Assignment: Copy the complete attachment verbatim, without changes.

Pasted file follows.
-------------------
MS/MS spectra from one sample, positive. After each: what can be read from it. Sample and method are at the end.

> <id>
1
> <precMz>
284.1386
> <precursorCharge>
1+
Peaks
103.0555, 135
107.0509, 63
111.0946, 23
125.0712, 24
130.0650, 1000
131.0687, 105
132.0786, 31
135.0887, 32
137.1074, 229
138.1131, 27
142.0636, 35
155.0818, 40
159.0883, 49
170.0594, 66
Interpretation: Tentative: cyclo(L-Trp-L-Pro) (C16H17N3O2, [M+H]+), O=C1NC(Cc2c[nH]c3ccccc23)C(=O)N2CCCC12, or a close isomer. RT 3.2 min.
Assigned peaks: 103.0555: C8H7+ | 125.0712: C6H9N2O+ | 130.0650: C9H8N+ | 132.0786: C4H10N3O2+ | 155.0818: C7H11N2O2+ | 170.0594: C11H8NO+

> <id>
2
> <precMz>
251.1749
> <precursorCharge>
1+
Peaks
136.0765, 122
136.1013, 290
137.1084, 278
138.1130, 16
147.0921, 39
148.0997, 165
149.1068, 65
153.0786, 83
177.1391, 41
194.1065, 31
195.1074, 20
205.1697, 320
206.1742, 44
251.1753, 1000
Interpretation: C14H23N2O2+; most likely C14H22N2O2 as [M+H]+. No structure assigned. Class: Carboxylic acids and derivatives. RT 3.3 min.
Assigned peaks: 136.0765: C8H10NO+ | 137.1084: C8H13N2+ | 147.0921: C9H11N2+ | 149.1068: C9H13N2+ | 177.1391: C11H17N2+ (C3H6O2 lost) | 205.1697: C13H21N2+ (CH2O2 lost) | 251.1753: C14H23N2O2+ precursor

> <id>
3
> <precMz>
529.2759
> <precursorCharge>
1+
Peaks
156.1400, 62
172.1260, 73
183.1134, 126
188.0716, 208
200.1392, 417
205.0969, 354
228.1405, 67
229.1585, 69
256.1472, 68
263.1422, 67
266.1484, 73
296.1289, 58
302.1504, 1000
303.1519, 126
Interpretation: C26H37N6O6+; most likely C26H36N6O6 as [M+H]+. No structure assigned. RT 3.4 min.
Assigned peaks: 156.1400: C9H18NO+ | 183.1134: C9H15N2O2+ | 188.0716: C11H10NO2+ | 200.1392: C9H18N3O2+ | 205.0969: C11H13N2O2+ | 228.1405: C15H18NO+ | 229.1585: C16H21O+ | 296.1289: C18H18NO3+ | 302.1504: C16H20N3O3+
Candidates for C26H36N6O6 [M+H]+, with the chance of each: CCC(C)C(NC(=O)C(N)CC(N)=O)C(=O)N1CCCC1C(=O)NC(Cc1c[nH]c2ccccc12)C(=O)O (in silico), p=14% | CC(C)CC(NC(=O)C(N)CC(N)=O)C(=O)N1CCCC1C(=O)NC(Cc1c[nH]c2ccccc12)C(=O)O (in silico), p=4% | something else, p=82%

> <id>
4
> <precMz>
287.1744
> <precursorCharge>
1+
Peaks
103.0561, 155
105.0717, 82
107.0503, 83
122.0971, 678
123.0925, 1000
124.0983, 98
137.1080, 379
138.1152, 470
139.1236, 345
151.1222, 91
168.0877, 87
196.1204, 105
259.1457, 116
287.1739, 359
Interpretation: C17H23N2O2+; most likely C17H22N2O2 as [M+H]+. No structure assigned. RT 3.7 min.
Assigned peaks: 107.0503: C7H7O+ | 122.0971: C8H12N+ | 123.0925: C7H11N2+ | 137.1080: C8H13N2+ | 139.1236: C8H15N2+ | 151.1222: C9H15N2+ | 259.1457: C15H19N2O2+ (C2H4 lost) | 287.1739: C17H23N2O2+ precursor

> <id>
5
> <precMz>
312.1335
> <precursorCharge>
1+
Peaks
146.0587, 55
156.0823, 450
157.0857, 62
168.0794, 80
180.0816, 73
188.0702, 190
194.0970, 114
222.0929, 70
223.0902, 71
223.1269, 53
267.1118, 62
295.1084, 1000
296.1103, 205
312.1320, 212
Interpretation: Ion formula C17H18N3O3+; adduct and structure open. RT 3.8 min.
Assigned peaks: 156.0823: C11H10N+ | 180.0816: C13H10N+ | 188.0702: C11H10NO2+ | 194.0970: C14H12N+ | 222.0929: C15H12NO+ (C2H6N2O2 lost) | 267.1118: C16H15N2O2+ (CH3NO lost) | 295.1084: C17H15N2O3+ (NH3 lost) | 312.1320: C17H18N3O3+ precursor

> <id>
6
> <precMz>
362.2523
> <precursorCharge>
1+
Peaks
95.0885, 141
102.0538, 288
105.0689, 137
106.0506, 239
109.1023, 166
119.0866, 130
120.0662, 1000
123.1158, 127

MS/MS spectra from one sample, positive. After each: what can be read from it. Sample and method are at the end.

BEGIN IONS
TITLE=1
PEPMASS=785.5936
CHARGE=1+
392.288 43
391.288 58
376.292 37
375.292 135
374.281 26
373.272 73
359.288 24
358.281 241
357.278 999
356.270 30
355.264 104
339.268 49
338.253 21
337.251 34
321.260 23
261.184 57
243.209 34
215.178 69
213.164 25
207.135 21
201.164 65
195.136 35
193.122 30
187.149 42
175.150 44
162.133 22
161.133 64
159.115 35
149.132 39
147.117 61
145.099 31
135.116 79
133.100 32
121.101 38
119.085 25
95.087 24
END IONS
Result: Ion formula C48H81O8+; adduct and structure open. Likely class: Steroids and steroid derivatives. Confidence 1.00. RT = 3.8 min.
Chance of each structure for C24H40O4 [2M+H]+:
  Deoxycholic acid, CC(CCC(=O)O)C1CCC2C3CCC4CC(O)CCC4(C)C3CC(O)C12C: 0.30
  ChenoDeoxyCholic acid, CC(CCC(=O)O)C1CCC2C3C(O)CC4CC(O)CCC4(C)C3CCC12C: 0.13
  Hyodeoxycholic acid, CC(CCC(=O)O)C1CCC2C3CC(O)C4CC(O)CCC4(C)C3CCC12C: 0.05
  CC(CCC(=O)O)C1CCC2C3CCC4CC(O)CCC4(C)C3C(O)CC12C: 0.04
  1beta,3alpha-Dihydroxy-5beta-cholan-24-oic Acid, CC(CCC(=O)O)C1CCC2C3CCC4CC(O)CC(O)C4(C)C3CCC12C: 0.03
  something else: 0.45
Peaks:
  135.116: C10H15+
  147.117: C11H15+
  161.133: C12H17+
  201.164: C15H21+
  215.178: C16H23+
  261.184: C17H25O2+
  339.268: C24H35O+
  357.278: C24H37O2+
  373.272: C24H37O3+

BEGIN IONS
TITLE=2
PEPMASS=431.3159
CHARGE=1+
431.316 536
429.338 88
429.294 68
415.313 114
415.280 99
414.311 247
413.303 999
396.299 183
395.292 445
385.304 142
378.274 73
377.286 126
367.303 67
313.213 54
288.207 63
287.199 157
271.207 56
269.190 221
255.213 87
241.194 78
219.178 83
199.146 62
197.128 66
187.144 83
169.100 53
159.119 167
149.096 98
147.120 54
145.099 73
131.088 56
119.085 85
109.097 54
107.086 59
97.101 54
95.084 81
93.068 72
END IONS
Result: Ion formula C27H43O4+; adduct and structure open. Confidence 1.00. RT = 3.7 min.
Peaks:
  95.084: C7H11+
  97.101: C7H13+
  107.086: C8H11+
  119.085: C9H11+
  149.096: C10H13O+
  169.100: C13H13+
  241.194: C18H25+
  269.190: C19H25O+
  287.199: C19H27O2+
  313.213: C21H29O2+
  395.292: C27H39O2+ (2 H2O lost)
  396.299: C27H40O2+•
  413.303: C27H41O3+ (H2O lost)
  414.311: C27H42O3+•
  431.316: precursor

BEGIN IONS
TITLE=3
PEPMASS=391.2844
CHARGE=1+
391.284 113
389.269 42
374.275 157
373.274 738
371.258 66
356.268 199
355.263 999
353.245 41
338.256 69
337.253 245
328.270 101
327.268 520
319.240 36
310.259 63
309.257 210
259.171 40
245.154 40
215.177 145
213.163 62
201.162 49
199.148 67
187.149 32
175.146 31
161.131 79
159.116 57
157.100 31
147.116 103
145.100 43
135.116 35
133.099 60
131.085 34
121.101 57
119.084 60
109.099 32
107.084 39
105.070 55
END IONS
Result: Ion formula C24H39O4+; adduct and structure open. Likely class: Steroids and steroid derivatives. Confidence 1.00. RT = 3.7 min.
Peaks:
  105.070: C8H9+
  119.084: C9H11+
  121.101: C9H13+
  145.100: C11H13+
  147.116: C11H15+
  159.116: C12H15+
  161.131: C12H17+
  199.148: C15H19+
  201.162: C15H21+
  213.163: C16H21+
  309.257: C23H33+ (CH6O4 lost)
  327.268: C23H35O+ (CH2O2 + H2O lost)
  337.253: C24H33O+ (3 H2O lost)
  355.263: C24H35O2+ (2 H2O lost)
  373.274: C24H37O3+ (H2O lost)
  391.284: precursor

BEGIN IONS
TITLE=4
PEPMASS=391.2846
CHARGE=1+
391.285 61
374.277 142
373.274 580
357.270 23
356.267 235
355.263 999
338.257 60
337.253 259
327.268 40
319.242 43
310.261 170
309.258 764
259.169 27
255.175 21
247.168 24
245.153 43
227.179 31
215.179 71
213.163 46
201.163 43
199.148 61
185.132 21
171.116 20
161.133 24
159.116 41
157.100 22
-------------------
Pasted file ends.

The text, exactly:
MS/MS spectra from one sample, positive. After each: what can be read from it. Sample and method are at the end.

> <id>
1
> <precMz>
284.1386
> <precursorCharge>
1+
Peaks
103.0555, 135
107.0509, 63
111.0946, 23
125.0712, 24
130.0650, 1000
131.0687, 105
132.0786, 31
135.0887, 32
137.1074, 229
138.1131, 27
142.0636, 35
155.0818, 40
159.0883, 49
170.0594, 66
Interpretation: Tentative: cyclo(L-Trp-L-Pro) (C16H17N3O2, [M+H]+), O=C1NC(Cc2c[nH]c3ccccc23)C(=O)N2CCCC12, or a close isomer. RT 3.2 min.
Assigned peaks: 103.0555: C8H7+ | 125.0712: C6H9N2O+ | 130.0650: C9H8N+ | 132.0786: C4H10N3O2+ | 155.0818: C7H11N2O2+ | 170.0594: C11H8NO+

> <id>
2
> <precMz>
251.1749
> <precursorCharge>
1+
Peaks
136.0765, 122
136.1013, 290
137.1084, 278
138.1130, 16
147.0921, 39
148.0997, 165
149.1068, 65
153.0786, 83
177.1391, 41
194.1065, 31
195.1074, 20
205.1697, 320
206.1742, 44
251.1753, 1000
Interpretation: C14H23N2O2+; most likely C14H22N2O2 as [M+H]+. No structure assigned. Class: Carboxylic acids and derivatives. RT 3.3 min.
Assigned peaks: 136.0765: C8H10NO+ | 137.1084: C8H13N2+ | 147.0921: C9H11N2+ | 149.1068: C9H13N2+ | 177.1391: C11H17N2+ (C3H6O2 lost) | 205.1697: C13H21N2+ (CH2O2 lost) | 251.1753: C14H23N2O2+ precursor

> <id>
3
> <precMz>
529.2759
> <precursorCharge>
1+
Peaks
156.1400, 62
172.1260, 73
183.1134, 126
188.0716, 208
200.1392, 417
205.0969, 354
228.1405, 67
229.1585, 69
256.1472, 68
263.1422, 67
266.1484, 73
296.1289, 58
302.1504, 1000
303.1519, 126
Interpretation: C26H37N6O6+; most likely C26H36N6O6 as [M+H]+. No structure assigned. RT 3.4 min.
Assigned peaks: 156.1400: C9H18NO+ | 183.1134: C9H15N2O2+ | 188.0716: C11H10NO2+ | 200.1392: C9H18N3O2+ | 205.0969: C11H13N2O2+ | 228.1405: C15H18NO+ | 229.1585: C16H21O+ | 296.1289: C18H18NO3+ | 302.1504: C16H20N3O3+
Candidates for C26H36N6O6 [M+H]+, with the chance of each: CCC(C)C(NC(=O)C(N)CC(N)=O)C(=O)N1CCCC1C(=O)NC(Cc1c[nH]c2ccccc12)C(=O)O (in silico), p=14% | CC(C)CC(NC(=O)C(N)CC(N)=O)C(=O)N1CCCC1C(=O)NC(Cc1c[nH]c2ccccc12)C(=O)O (in silico), p=4% | something else, p=82%

> <id>
4
> <precMz>
287.1744
> <precursorCharge>
1+
Peaks
103.0561, 155
105.0717, 82
107.0503, 83
122.0971, 678
123.0925, 1000
124.0983, 98
137.1080, 379
138.1152, 470
139.1236, 345
151.1222, 91
168.0877, 87
196.1204, 105
259.1457, 116
287.1739, 359
Interpretation: C17H23N2O2+; most likely C17H22N2O2 as [M+H]+. No structure assigned. RT 3.7 min.
Assigned peaks: 107.0503: C7H7O+ | 122.0971: C8H12N+ | 123.0925: C7H11N2+ | 137.1080: C8H13N2+ | 139.1236: C8H15N2+ | 151.1222: C9H15N2+ | 259.1457: C15H19N2O2+ (C2H4 lost) | 287.1739: C17H23N2O2+ precursor

> <id>
5
> <precMz>
312.1335
> <precursorCharge>
1+
Peaks
146.0587, 55
156.0823, 450
157.0857, 62
168.0794, 80
180.0816, 73
188.0702, 190
194.0970, 114
222.0929, 70
223.0902, 71
223.1269, 53
267.1118, 62
295.1084, 1000
296.1103, 205
312.1320, 212
Interpretation: Ion formula C17H18N3O3+; adduct and structure open. RT 3.8 min.
Assigned peaks: 156.0823: C11H10N+ | 180.0816: C13H10N+ | 188.0702: C11H10NO2+ | 194.0970: C14H12N+ | 222.0929: C15H12NO+ (C2H6N2O2 lost) | 267.1118: C16H15N2O2+ (CH3NO lost) | 295.1084: C17H15N2O3+ (NH3 lost) | 312.1320: C17H18N3O3+ precursor

> <id>
6
> <precMz>
362.2523
> <precursorCharge>
1+
Peaks
95.0885, 141
102.0538, 288
105.0689, 137
106.0506, 239
109.1023, 166
119.0866, 130
120.0662, 1000
123.1158, 127

MS/MS spectra from one sample, positive. After each: what can be read from it. Sample and method are at the end.

BEGIN IONS
TITLE=1
PEPMASS=785.5936
CHARGE=1+
392.288 43
391.288 58
376.292 37
375.292 135
374.281 26
373.272 73
359.288 24
358.281 241
357.278 999
356.270 30
355.264 104
339.268 49
338.253 21
337.251 34
321.260 23
261.184 57
243.209 34
215.178 69
213.164 25
207.135 21
201.164 65
195.136 35
193.122 30
187.149 42
175.150 44
162.133 22
161.133 64
159.115 35
149.132 39
147.117 61
145.099 31
135.116 79
133.100 32
121.101 38
119.085 25
95.087 24
END IONS
Result: Ion formula C48H81O8+; adduct and structure open. Likely class: Steroids and steroid derivatives. Confidence 1.00. RT = 3.8 min.
Chance of each structure for C24H40O4 [2M+H]+:
  Deoxycholic acid, CC(CCC(=O)O)C1CCC2C3CCC4CC(O)CCC4(C)C3CC(O)C12C: 0.30
  ChenoDeoxyCholic acid, CC(CCC(=O)O)C1CCC2C3C(O)CC4CC(O)CCC4(C)C3CCC12C: 0.13
  Hyodeoxycholic acid, CC(CCC(=O)O)C1CCC2C3CC(O)C4CC(O)CCC4(C)C3CCC12C: 0.05
  CC(CCC(=O)O)C1CCC2C3CCC4CC(O)CCC4(C)C3C(O)CC12C: 0.04
  1beta,3alpha-Dihydroxy-5beta-cholan-24-oic Acid, CC(CCC(=O)O)C1CCC2C3CCC4CC(O)CC(O)C4(C)C3CCC12C: 0.03
  something else: 0.45
Peaks:
  135.116: C10H15+
  147.117: C11H15+
  161.133: C12H17+
  201.164: C15H21+
  215.178: C16H23+
  261.184: C17H25O2+
  339.268: C24H35O+
  357.278: C24H37O2+
  373.272: C24H37O3+

BEGIN IONS
TITLE=2
PEPMASS=431.3159
CHARGE=1+
431.316 536
429.338 88
429.294 68
415.313 114
415.280 99
414.311 247
413.303 999
396.299 183
395.292 445
385.304 142
378.274 73
377.286 126
367.303 67
313.213 54
288.207 63
287.199 157
271.207 56
269.190 221
255.213 87
241.194 78
219.178 83
199.146 62
197.128 66
187.144 83
169.100 53
159.119 167
149.096 98
147.120 54
145.099 73
131.088 56
119.085 85
109.097 54
107.086 59
97.101 54
95.084 81
93.068 72
END IONS
Result: Ion formula C27H43O4+; adduct and structure open. Confidence 1.00. RT = 3.7 min.
Peaks:
  95.084: C7H11+
  97.101: C7H13+
  107.086: C8H11+
  119.085: C9H11+
  149.096: C10H13O+
  169.100: C13H13+
  241.194: C18H25+
  269.190: C19H25O+
  287.199: C19H27O2+
  313.213: C21H29O2+
  395.292: C27H39O2+ (2 H2O lost)
  396.299: C27H40O2+•
  413.303: C27H41O3+ (H2O lost)
  414.311: C27H42O3+•
  431.316: precursor

BEGIN IONS
TITLE=3
PEPMASS=391.2844
CHARGE=1+
391.284 113
389.269 42
374.275 157
373.274 738
371.258 66
356.268 199
355.263 999
353.245 41
338.256 69
337.253 245
328.270 101
327.268 520
319.240 36
310.259 63
309.257 210
259.171 40
245.154 40
215.177 145
213.163 62
201.162 49
199.148 67
187.149 32
175.146 31
161.131 79
159.116 57
157.100 31
147.116 103
145.100 43
135.116 35
133.099 60
131.085 34
121.101 57
119.084 60
109.099 32
107.084 39
105.070 55
END IONS
Result: Ion formula C24H39O4+; adduct and structure open. Likely class: Steroids and steroid derivatives. Confidence 1.00. RT = 3.7 min.
Peaks:
  105.070: C8H9+
  119.084: C9H11+
  121.101: C9H13+
  145.100: C11H13+
  147.116: C11H15+
  159.116: C12H15+
  161.131: C12H17+
  199.148: C15H19+
  201.162: C15H21+
  213.163: C16H21+
  309.257: C23H33+ (CH6O4 lost)
  327.268: C23H35O+ (CH2O2 + H2O lost)
  337.253: C24H33O+ (3 H2O lost)
  355.263: C24H35O2+ (2 H2O lost)
  373.274: C24H37O3+ (H2O lost)
  391.284: precursor

BEGIN IONS
TITLE=4
PEPMASS=391.2846
CHARGE=1+
391.285 61
374.277 142
373.274 580
357.270 23
356.267 235
355.263 999
338.257 60
337.253 259
327.268 40
319.242 43
310.261 170
309.258 764
259.169 27
255.175 21
247.168 24
245.153 43
227.179 31
215.179 71
213.163 46
201.163 43
199.148 61
185.132 21
171.116 20
161.133 24
159.116 41
157.100 22